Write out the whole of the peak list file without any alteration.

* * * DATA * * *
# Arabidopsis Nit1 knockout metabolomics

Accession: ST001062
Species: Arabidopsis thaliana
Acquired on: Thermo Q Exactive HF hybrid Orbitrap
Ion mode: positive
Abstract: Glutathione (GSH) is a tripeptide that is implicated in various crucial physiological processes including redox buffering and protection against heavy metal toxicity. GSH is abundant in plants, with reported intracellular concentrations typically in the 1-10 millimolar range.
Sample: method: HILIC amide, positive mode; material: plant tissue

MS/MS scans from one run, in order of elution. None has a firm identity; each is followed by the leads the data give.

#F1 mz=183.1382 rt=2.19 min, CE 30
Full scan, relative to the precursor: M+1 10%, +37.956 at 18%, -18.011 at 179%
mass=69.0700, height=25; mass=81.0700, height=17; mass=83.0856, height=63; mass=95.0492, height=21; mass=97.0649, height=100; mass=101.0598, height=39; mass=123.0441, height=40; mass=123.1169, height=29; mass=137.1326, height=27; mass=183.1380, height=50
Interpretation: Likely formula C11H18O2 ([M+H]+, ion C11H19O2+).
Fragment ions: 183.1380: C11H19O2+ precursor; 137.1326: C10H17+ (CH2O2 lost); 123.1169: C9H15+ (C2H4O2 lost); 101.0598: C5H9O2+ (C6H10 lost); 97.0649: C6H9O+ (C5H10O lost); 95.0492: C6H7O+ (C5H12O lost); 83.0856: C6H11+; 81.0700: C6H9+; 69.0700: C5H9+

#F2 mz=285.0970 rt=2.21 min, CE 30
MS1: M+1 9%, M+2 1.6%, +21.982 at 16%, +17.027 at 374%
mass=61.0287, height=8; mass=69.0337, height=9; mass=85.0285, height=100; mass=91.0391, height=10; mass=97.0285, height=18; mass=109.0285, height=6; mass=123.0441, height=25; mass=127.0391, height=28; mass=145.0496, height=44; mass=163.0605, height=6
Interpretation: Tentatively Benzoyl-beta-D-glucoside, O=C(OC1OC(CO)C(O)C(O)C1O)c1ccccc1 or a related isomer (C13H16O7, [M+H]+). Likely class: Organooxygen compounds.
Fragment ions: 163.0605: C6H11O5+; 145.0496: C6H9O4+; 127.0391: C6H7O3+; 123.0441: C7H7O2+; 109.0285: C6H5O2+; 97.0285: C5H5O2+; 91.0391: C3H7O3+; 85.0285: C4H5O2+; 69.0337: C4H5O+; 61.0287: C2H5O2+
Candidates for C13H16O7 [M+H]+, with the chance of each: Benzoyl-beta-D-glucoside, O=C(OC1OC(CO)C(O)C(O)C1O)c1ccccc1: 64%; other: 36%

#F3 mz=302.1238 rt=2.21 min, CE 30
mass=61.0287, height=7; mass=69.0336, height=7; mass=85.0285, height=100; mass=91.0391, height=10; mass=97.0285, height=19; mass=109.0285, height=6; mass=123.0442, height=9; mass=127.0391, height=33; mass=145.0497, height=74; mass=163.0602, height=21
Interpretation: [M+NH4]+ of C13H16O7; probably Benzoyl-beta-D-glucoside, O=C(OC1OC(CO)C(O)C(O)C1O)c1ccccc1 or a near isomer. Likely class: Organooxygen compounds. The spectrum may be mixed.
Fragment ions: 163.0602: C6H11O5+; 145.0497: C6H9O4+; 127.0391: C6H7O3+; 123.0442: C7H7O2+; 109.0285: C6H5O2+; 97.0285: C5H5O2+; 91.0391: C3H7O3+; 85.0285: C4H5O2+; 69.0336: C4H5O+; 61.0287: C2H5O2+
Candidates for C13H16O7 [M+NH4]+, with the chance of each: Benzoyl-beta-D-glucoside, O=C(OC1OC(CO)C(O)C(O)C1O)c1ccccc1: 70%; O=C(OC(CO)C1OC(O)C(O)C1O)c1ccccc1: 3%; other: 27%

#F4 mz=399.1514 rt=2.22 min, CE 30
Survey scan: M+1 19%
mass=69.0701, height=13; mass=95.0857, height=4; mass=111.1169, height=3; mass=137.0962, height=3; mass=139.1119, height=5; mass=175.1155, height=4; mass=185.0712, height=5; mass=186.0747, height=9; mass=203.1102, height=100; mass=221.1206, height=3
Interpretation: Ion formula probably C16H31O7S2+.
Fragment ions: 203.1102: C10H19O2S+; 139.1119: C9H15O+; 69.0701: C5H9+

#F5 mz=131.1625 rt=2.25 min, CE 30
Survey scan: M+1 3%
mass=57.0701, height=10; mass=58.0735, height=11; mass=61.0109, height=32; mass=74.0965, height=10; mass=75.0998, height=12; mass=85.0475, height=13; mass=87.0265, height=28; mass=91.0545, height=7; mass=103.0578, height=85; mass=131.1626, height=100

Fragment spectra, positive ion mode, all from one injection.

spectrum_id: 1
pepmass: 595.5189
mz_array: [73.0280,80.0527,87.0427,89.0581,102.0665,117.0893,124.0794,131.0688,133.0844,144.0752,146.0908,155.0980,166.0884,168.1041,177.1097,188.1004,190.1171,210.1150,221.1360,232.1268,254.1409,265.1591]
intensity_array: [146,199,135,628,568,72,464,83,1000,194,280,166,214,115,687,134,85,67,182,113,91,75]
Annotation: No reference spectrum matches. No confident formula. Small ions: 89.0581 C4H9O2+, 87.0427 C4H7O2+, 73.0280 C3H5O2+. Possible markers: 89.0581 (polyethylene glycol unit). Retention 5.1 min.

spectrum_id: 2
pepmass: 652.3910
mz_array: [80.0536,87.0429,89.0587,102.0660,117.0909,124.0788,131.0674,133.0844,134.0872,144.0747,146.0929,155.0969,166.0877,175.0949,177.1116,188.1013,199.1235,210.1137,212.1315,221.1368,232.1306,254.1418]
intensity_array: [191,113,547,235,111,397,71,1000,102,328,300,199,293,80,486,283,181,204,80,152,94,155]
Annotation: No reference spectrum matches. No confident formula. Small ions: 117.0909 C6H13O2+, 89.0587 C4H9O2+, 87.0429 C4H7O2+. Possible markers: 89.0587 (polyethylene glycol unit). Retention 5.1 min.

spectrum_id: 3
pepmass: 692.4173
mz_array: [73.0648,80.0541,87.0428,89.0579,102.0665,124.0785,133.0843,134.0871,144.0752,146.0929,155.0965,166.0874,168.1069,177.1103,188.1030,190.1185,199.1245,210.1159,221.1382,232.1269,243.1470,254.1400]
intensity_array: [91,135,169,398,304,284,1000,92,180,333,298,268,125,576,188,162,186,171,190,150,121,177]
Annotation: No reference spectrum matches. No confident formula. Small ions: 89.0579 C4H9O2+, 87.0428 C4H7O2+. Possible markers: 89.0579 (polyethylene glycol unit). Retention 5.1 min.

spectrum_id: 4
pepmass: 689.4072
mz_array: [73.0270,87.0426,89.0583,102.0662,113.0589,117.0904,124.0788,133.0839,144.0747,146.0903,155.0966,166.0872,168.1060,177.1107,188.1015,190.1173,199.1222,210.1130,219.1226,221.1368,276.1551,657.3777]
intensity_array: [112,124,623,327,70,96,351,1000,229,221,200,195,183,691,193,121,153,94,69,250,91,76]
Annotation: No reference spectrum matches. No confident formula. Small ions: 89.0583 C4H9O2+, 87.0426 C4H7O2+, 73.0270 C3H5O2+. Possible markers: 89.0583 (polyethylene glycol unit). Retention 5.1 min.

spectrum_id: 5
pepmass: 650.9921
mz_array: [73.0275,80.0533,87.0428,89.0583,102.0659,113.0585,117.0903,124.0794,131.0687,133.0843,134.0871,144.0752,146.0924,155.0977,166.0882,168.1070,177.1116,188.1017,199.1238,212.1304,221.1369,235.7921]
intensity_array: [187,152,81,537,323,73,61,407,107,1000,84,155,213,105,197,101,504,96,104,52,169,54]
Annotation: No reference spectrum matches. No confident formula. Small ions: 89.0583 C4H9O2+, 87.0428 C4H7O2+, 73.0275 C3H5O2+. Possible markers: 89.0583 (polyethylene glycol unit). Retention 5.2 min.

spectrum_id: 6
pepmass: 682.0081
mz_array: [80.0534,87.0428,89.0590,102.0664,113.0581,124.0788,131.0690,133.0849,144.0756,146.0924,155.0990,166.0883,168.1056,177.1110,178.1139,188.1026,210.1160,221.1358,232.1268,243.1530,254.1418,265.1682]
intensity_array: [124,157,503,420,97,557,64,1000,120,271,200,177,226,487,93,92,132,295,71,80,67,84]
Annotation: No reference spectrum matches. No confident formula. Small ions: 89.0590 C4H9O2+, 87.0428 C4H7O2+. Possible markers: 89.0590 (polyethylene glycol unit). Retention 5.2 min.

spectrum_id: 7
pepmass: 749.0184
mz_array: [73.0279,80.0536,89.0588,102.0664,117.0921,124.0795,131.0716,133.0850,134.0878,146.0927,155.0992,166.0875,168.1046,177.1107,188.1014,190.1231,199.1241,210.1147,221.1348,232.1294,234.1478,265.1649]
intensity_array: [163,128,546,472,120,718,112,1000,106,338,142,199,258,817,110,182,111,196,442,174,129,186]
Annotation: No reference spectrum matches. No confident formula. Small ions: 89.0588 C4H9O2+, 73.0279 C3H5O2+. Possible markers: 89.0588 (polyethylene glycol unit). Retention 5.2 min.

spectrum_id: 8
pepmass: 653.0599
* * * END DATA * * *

# Arabidopsis Nit1 knockout metabolomics

Accession: ST001062
Species: Arabidopsis thaliana
Acquired on: Thermo Q Exactive HF hybrid Orbitrap
Ion mode: positive
Abstract: Glutathione (GSH) is a tripeptide that is implicated in various crucial physiological processes including redox buffering and protection against heavy metal toxicity. GSH is abundant in plants, with reported intracellular concentrations typically in the 1-10 millimolar range.
Sample: method: HILIC amide, positive mode; material: plant tissue

MS/MS scans from one run, in order of elution. None has a firm identity; each is followed by the leads the data give.

#F1 mz=183.1382 rt=2.19 min, CE 30
Full scan, relative to the precursor: M+1 10%, +37.956 at 18%, -18.011 at 179%
mass=69.0700, height=25; mass=81.0700, height=17; mass=83.0856, height=63; mass=95.0492, height=21; mass=97.0649, height=100; mass=101.0598, height=39; mass=123.0441, height=40; mass=123.1169, height=29; mass=137.1326, height=27; mass=183.1380, height=50
Interpretation: Likely formula C11H18O2 ([M+H]+, ion C11H19O2+).
Fragment ions: 183.1380: C11H19O2+ precursor; 137.1326: C10H17+ (CH2O2 lost); 123.1169: C9H15+ (C2H4O2 lost); 101.0598: C5H9O2+ (C6H10 lost); 97.0649: C6H9O+ (C5H10O lost); 95.0492: C6H7O+ (C5H12O lost); 83.0856: C6H11+; 81.0700: C6H9+; 69.0700: C5H9+

#F2 mz=285.0970 rt=2.21 min, CE 30
MS1: M+1 9%, M+2 1.6%, +21.982 at 16%, +17.027 at 374%
mass=61.0287, height=8; mass=69.0337, height=9; mass=85.0285, height=100; mass=91.0391, height=10; mass=97.0285, height=18; mass=109.0285, height=6; mass=123.0441, height=25; mass=127.0391, height=28; mass=145.0496, height=44; mass=163.0605, height=6
Interpretation: Tentatively Benzoyl-beta-D-glucoside, O=C(OC1OC(CO)C(O)C(O)C1O)c1ccccc1 or a related isomer (C13H16O7, [M+H]+). Likely class: Organooxygen compounds.
Fragment ions: 163.0605: C6H11O5+; 145.0496: C6H9O4+; 127.0391: C6H7O3+; 123.0441: C7H7O2+; 109.0285: C6H5O2+; 97.0285: C5H5O2+; 91.0391: C3H7O3+; 85.0285: C4H5O2+; 69.0337: C4H5O+; 61.0287: C2H5O2+
Candidates for C13H16O7 [M+H]+, with the chance of each: Benzoyl-beta-D-glucoside, O=C(OC1OC(CO)C(O)C(O)C1O)c1ccccc1: 64%; other: 36%

#F3 mz=302.1238 rt=2.21 min, CE 30
mass=61.0287, height=7; mass=69.0336, height=7; mass=85.0285, height=100; mass=91.0391, height=10; mass=97.0285, height=19; mass=109.0285, height=6; mass=123.0442, height=9; mass=127.0391, height=33; mass=145.0497, height=74; mass=163.0602, height=21
Interpretation: [M+NH4]+ of C13H16O7; probably Benzoyl-beta-D-glucoside, O=C(OC1OC(CO)C(O)C(O)C1O)c1ccccc1 or a near isomer. Likely class: Organooxygen compounds. The spectrum may be mixed.
Fragment ions: 163.0602: C6H11O5+; 145.0497: C6H9O4+; 127.0391: C6H7O3+; 123.0442: C7H7O2+; 109.0285: C6H5O2+; 97.0285: C5H5O2+; 91.0391: C3H7O3+; 85.0285: C4H5O2+; 69.0336: C4H5O+; 61.0287: C2H5O2+
Candidates for C13H16O7 [M+NH4]+, with the chance of each: Benzoyl-beta-D-glucoside, O=C(OC1OC(CO)C(O)C(O)C1O)c1ccccc1: 70%; O=C(OC(CO)C1OC(O)C(O)C1O)c1ccccc1: 3%; other: 27%

#F4 mz=399.1514 rt=2.22 min, CE 30
Survey scan: M+1 19%
mass=69.0701, height=13; mass=95.0857, height=4; mass=111.1169, height=3; mass=137.0962, height=3; mass=139.1119, height=5; mass=175.1155, height=4; mass=185.0712, height=5; mass=186.0747, height=9; mass=203.1102, height=100; mass=221.1206, height=3
Interpretation: Ion formula probably C16H31O7S2+.
Fragment ions: 203.1102: C10H19O2S+; 139.1119: C9H15O+; 69.0701: C5H9+

#F5 mz=131.1625 rt=2.25 min, CE 30
Survey scan: M+1 3%
mass=57.0701, height=10; mass=58.0735, height=11; mass=61.0109, height=32; mass=74.0965, height=10; mass=75.0998, height=12; mass=85.0475, height=13; mass=87.0265, height=28; mass=91.0545, height=7; mass=103.0578, height=85; mass=131.1626, height=100

Fragment spectra, positive ion mode, all from one injection.

spectrum_id: 1
pepmass: 595.5189
mz_array: [73.0280,80.0527,87.0427,89.0581,102.0665,117.0893,124.0794,131.0688,133.0844,144.0752,146.0908,155.0980,166.0884,168.1041,177.1097,188.1004,190.1171,210.1150,221.1360,232.1268,254.1409,265.1591]
intensity_array: [146,199,135,628,568,72,464,83,1000,194,280,166,214,115,687,134,85,67,182,113,91,75]
Annotation: No reference spectrum matches. No confident formula. Small ions: 89.0581 C4H9O2+, 87.0427 C4H7O2+, 73.0280 C3H5O2+. Possible markers: 89.0581 (polyethylene glycol unit). Retention 5.1 min.

spectrum_id: 2
pepmass: 652.3910
mz_array: [80.0536,87.0429,89.0587,102.0660,117.0909,124.0788,131.0674,133.0844,134.0872,144.0747,146.0929,155.0969,166.0877,175.0949,177.1116,188.1013,199.1235,210.1137,212.1315,221.1368,232.1306,254.1418]
intensity_array: [191,113,547,235,111,397,71,1000,102,328,300,199,293,80,486,283,181,204,80,152,94,155]
Annotation: No reference spectrum matches. No confident formula. Small ions: 117.0909 C6H13O2+, 89.0587 C4H9O2+, 87.0429 C4H7O2+. Possible markers: 89.0587 (polyethylene glycol unit). Retention 5.1 min.

spectrum_id: 3
pepmass: 692.4173
mz_array: [73.0648,80.0541,87.0428,89.0579,102.0665,124.0785,133.0843,134.0871,144.0752,146.0929,155.0965,166.0874,168.1069,177.1103,188.1030,190.1185,199.1245,210.1159,221.1382,232.1269,243.1470,254.1400]
intensity_array: [91,135,169,398,304,284,1000,92,180,333,298,268,125,576,188,162,186,171,190,150,121,177]
Annotation: No reference spectrum matches. No confident formula. Small ions: 89.0579 C4H9O2+, 87.0428 C4H7O2+. Possible markers: 89.0579 (polyethylene glycol unit). Retention 5.1 min.

spectrum_id: 4
pepmass: 689.4072
mz_array: [73.0270,87.0426,89.0583,102.0662,113.0589,117.0904,124.0788,133.0839,144.0747,146.0903,155.0966,166.0872,168.1060,177.1107,188.1015,190.1173,199.1222,210.1130,219.1226,221.1368,276.1551,657.3777]
intensity_array: [112,124,623,327,70,96,351,1000,229,221,200,195,183,691,193,121,153,94,69,250,91,76]
Annotation: No reference spectrum matches. No confident formula. Small ions: 89.0583 C4H9O2+, 87.0426 C4H7O2+, 73.0270 C3H5O2+. Possible markers: 89.0583 (polyethylene glycol unit). Retention 5.1 min.

spectrum_id: 5
pepmass: 650.9921
mz_array: [73.0275,80.0533,87.0428,89.0583,102.0659,113.0585,117.0903,124.0794,131.0687,133.0843,134.0871,144.0752,146.0924,155.0977,166.0882,168.1070,177.1116,188.1017,199.1238,212.1304,221.1369,235.7921]
intensity_array: [187,152,81,537,323,73,61,407,107,1000,84,155,213,105,197,101,504,96,104,52,169,54]
Annotation: No reference spectrum matches. No confident formula. Small ions: 89.0583 C4H9O2+, 87.0428 C4H7O2+, 73.0275 C3H5O2+. Possible markers: 89.0583 (polyethylene glycol unit). Retention 5.2 min.

spectrum_id: 6
pepmass: 682.0081
mz_array: [80.0534,87.0428,89.0590,102.0664,113.0581,124.0788,131.0690,133.0849,144.0756,146.0924,155.0990,166.0883,168.1056,177.1110,178.1139,188.1026,210.1160,221.1358,232.1268,243.1530,254.1418,265.1682]
intensity_array: [124,157,503,420,97,557,64,1000,120,271,200,177,226,487,93,92,132,295,71,80,67,84]
Annotation: No reference spectrum matches. No confident formula. Small ions: 89.0590 C4H9O2+, 87.0428 C4H7O2+. Possible markers: 89.0590 (polyethylene glycol unit). Retention 5.2 min.

spectrum_id: 7
pepmass: 749.0184
mz_array: [73.0279,80.0536,89.0588,102.0664,117.0921,124.0795,131.0716,133.0850,134.0878,146.0927,155.0992,166.0875,168.1046,177.1107,188.1014,190.1231,199.1241,210.1147,221.1348,232.1294,234.1478,265.1649]
intensity_array: [163,128,546,472,120,718,112,1000,106,338,142,199,258,817,110,182,111,196,442,174,129,186]
Annotation: No reference spectrum matches. No confident formula. Small ions: 89.0588 C4H9O2+, 73.0279 C3H5O2+. Possible markers: 89.0588 (polyethylene glycol unit). Retention 5.2 min.

spectrum_id: 8
pepmass: 653.0599